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Let's always send a pts_slave value across. I don't like branching the logic and having a inconsistent wire protocol. If its not used, send an empty string.

Alternatively, get rid of the atty flag completely, and simply send a string across. non zero length string of pts_slave implies an atty.

@koush

koush Aug 30, 2013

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Let's always send a pts_slave value across. I don't like branching the logic and having a inconsistent wire protocol. If its not used, send an empty string.

Alternatively, get rid of the atty flag completely, and simply send a string across. non zero length string of pts_slave implies an atty.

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koush Aug 30, 2013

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Ie:

char* pts = read_string(...)
int atty = strlen(pts) != 0;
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koush Aug 30, 2013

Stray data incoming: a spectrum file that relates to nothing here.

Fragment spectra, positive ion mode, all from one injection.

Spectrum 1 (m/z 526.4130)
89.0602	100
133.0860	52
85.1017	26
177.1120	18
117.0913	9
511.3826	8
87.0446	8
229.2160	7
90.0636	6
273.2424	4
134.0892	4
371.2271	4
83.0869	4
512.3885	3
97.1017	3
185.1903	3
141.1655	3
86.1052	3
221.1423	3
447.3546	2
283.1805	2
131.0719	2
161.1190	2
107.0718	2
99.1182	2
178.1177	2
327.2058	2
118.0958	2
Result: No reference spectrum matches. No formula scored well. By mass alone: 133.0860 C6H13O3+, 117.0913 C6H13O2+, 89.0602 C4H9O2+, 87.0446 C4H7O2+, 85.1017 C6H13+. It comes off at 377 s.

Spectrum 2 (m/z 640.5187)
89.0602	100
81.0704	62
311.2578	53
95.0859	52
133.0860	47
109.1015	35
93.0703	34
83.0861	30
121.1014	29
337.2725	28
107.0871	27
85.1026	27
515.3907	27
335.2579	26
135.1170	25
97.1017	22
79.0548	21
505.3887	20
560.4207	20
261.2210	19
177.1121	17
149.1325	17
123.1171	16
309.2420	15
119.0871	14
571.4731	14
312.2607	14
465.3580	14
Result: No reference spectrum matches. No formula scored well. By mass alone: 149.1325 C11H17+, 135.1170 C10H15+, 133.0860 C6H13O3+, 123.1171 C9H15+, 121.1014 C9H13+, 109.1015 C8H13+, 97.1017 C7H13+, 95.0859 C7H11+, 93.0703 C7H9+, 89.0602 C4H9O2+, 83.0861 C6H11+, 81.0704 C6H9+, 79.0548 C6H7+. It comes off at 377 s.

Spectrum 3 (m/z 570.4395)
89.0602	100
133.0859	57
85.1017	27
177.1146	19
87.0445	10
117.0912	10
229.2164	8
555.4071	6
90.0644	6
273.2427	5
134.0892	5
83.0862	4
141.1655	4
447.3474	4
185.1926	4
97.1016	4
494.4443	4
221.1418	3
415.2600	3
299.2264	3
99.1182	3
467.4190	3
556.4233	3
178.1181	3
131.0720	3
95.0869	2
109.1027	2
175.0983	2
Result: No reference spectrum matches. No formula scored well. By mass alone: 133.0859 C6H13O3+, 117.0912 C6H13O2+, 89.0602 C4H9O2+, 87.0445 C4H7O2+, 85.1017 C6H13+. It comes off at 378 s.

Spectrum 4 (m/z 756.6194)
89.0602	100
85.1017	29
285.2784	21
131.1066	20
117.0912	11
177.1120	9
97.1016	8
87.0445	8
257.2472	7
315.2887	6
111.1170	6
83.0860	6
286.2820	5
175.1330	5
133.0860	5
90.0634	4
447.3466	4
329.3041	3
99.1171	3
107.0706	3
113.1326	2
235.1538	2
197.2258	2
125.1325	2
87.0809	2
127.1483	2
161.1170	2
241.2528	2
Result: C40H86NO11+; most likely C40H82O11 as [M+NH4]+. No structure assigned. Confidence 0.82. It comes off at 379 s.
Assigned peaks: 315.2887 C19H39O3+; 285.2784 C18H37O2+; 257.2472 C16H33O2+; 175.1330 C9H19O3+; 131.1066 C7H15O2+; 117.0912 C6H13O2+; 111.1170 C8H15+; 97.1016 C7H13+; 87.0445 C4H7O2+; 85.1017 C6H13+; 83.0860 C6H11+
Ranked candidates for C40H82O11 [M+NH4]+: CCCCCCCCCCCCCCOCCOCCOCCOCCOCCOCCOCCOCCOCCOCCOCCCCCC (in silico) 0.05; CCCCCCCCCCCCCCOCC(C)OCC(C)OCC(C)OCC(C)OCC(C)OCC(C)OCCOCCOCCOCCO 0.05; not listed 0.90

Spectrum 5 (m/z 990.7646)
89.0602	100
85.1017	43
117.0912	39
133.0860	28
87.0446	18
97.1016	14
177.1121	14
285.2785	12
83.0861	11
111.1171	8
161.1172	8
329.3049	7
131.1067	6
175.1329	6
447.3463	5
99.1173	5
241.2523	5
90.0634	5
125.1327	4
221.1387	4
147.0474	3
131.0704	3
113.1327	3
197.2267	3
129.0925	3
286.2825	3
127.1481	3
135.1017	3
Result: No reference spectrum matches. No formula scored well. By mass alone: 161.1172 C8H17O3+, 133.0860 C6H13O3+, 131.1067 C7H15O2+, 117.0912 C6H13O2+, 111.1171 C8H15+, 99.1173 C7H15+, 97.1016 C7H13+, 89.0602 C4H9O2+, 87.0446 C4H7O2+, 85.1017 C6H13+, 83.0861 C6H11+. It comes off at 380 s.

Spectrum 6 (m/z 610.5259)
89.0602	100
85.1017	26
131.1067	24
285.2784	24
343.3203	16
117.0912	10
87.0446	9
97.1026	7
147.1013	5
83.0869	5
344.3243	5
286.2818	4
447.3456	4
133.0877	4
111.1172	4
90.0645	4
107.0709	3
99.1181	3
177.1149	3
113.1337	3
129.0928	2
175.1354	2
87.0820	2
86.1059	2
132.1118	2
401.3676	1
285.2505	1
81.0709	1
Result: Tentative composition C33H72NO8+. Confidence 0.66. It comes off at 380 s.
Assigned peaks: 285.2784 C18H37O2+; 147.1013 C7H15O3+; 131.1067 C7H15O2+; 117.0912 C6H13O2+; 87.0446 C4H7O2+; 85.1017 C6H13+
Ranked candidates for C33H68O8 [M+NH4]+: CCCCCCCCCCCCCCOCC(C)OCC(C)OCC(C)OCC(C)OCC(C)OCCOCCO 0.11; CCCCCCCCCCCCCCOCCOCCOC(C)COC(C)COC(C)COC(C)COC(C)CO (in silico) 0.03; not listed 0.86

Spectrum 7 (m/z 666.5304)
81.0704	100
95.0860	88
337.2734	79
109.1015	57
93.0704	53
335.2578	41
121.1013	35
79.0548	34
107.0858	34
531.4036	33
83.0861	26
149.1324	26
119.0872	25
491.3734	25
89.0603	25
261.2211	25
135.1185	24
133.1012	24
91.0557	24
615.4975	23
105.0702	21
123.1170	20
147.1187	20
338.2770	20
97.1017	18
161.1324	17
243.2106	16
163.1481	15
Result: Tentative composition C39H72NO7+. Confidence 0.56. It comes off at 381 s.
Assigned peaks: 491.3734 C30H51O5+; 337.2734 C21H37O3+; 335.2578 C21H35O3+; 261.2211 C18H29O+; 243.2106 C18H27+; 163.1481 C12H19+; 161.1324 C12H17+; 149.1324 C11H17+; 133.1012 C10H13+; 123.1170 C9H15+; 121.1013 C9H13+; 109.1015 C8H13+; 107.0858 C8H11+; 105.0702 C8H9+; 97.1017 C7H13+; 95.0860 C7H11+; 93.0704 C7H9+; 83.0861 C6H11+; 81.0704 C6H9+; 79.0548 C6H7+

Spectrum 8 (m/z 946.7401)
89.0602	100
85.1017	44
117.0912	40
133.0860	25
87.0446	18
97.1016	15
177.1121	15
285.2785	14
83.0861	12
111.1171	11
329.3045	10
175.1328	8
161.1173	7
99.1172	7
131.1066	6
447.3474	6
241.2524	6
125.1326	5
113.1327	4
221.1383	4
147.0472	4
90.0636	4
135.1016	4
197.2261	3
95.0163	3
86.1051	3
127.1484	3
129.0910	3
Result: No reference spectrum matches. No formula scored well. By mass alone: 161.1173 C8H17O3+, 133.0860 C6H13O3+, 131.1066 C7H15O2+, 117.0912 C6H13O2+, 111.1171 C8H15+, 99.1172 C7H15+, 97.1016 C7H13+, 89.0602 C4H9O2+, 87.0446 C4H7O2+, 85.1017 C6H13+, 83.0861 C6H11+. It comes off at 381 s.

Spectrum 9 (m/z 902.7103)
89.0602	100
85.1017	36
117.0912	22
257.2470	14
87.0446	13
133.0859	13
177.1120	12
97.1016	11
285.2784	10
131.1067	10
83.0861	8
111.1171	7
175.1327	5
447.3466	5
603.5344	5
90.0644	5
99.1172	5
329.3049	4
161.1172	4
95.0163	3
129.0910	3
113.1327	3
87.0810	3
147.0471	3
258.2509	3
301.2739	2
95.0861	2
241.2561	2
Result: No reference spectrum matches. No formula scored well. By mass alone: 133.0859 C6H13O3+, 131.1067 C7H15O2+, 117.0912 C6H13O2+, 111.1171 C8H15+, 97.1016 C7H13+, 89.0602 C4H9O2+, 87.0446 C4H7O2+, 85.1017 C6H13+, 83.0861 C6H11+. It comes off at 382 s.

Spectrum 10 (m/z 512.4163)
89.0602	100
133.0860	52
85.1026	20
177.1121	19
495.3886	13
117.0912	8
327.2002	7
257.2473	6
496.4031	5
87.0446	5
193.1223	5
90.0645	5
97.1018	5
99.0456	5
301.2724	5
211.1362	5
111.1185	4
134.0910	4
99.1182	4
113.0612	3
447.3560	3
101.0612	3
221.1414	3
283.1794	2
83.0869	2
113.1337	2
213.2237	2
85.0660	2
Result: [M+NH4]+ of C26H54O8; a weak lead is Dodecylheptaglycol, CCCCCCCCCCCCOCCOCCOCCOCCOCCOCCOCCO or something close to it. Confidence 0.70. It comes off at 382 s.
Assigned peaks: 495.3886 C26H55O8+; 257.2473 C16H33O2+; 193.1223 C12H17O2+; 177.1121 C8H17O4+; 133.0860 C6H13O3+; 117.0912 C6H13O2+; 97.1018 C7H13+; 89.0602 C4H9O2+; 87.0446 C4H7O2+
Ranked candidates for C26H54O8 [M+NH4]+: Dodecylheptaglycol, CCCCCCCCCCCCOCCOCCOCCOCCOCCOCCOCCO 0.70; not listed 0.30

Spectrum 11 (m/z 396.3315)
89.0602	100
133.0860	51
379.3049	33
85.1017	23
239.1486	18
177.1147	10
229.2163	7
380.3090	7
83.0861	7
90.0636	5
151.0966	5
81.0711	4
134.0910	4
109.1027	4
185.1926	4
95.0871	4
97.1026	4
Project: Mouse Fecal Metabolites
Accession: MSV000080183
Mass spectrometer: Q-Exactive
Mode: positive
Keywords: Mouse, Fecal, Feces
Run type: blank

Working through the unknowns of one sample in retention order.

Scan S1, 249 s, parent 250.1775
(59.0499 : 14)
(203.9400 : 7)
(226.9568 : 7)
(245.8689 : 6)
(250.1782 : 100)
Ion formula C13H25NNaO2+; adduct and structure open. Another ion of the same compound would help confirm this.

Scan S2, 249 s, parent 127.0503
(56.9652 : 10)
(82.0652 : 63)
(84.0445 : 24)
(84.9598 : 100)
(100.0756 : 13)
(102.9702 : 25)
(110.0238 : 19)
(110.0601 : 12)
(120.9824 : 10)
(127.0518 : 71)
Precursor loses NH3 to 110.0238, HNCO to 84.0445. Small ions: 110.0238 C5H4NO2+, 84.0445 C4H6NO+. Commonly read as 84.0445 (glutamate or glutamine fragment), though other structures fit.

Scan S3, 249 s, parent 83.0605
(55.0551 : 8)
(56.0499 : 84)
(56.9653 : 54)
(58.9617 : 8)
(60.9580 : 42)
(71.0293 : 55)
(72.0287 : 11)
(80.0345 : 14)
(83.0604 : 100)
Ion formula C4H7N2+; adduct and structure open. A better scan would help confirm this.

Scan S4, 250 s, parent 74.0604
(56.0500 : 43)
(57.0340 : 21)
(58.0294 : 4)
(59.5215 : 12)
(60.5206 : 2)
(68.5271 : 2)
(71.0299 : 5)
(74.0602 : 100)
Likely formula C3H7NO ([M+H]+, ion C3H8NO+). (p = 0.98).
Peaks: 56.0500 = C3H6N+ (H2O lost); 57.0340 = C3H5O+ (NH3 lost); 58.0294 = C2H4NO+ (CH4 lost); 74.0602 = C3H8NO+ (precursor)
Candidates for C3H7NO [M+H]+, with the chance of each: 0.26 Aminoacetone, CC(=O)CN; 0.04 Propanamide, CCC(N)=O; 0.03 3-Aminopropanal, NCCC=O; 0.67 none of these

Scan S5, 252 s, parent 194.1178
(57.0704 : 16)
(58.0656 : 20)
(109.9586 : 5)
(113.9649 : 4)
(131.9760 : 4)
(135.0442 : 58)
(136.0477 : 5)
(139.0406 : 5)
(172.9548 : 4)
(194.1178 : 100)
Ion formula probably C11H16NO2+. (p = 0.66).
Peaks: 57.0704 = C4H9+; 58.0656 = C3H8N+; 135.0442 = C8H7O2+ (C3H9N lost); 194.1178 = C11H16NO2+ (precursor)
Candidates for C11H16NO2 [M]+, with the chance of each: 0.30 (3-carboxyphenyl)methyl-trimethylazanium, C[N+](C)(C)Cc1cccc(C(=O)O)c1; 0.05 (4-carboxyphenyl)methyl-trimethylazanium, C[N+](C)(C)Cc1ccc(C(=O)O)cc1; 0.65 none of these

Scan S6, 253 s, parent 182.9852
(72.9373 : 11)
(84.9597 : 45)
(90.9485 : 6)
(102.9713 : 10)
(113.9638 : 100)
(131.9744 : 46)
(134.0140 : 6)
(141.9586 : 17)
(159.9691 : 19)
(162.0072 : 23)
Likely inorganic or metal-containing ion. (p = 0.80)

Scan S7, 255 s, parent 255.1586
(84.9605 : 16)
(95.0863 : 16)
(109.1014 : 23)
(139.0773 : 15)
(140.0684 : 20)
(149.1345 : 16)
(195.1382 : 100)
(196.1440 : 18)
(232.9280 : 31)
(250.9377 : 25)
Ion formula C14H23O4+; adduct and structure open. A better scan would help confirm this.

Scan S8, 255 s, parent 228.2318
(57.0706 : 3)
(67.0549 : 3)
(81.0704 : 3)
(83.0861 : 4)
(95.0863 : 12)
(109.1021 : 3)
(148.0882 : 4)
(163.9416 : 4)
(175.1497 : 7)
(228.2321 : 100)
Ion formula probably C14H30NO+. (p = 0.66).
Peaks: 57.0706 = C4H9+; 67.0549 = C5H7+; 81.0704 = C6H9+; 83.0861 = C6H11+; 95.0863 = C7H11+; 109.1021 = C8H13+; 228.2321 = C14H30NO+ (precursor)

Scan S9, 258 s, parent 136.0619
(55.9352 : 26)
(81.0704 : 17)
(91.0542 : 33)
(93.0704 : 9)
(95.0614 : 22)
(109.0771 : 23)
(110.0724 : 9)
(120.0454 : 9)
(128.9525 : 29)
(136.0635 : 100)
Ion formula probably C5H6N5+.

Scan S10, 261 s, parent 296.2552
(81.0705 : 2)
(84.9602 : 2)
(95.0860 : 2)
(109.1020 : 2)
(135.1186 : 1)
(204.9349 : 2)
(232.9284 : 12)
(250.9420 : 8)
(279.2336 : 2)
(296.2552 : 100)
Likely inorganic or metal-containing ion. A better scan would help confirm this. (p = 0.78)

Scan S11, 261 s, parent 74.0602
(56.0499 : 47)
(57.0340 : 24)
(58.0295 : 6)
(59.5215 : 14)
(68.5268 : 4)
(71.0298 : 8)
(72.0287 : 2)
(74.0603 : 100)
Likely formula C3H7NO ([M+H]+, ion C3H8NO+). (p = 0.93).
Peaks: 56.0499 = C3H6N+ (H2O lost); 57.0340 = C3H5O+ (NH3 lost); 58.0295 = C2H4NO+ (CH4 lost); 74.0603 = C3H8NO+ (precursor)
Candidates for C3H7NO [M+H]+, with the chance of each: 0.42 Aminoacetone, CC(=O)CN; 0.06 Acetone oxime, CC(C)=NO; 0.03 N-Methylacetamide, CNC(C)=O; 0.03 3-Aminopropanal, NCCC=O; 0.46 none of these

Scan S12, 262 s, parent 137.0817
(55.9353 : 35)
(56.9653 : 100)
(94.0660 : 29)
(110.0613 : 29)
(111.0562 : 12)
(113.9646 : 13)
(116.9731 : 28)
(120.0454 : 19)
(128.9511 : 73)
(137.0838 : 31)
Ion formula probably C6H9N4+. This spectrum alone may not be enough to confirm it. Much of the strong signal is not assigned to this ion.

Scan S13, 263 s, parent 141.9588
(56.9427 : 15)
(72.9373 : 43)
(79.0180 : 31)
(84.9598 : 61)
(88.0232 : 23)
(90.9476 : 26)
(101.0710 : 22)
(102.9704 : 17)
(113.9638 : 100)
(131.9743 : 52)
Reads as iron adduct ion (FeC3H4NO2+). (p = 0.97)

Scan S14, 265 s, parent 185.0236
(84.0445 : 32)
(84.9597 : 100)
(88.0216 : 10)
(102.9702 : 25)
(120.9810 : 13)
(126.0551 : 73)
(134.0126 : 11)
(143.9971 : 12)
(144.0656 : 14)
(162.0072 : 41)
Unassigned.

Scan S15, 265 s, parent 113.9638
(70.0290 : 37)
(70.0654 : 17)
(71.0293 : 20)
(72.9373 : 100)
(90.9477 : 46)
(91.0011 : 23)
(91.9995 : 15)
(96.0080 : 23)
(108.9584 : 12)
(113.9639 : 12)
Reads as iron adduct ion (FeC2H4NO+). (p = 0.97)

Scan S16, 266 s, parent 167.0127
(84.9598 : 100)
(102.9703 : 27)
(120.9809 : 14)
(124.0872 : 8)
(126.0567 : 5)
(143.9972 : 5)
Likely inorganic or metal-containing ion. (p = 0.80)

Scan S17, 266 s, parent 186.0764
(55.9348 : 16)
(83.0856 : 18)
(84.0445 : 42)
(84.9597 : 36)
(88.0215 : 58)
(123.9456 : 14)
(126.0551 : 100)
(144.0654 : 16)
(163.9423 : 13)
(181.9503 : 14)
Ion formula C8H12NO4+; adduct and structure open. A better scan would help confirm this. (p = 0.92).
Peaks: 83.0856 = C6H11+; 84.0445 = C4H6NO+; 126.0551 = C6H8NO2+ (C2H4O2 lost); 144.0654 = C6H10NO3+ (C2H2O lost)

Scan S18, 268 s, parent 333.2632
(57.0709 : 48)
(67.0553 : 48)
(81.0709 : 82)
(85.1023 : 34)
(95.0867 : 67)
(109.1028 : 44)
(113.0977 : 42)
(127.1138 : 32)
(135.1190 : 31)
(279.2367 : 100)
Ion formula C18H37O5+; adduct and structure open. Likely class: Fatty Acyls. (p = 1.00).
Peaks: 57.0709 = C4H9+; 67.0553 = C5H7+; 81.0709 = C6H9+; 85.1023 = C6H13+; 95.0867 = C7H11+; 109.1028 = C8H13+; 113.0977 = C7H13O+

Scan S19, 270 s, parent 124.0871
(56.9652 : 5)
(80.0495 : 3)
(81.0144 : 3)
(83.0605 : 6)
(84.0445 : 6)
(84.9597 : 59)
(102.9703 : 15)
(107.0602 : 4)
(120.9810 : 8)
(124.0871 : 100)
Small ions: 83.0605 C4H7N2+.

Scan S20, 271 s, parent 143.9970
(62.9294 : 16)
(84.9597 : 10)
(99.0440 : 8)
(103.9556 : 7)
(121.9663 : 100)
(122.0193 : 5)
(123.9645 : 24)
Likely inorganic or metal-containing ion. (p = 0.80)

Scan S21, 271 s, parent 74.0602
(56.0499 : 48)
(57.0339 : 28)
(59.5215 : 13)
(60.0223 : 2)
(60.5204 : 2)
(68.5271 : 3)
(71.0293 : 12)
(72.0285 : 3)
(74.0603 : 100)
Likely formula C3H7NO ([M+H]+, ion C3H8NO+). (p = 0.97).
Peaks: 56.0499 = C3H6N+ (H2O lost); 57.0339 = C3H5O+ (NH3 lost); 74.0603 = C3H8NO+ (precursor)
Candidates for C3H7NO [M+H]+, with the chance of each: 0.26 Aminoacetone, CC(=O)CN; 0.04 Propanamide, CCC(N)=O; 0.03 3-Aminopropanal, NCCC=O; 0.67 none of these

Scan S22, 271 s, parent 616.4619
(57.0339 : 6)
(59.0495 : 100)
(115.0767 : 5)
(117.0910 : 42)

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Ie:

char* pts = read_string(...)
int atty = strlen(pts) != 0;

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tan-ce Aug 30, 2013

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Ok, the part on the protocol sounds good, and I can also save on the atty flag.

Actually, on this note, I am not too happy with all the branching logic either. What do you think about factoring out the common logic (eg. permission check) and having two different functions, one for TTYs.

But we might want to put some further thought into this first. Right now the behaviour of su in pipes is not completely correct. For example,

echo "foo bar" | su -c /system/bin/less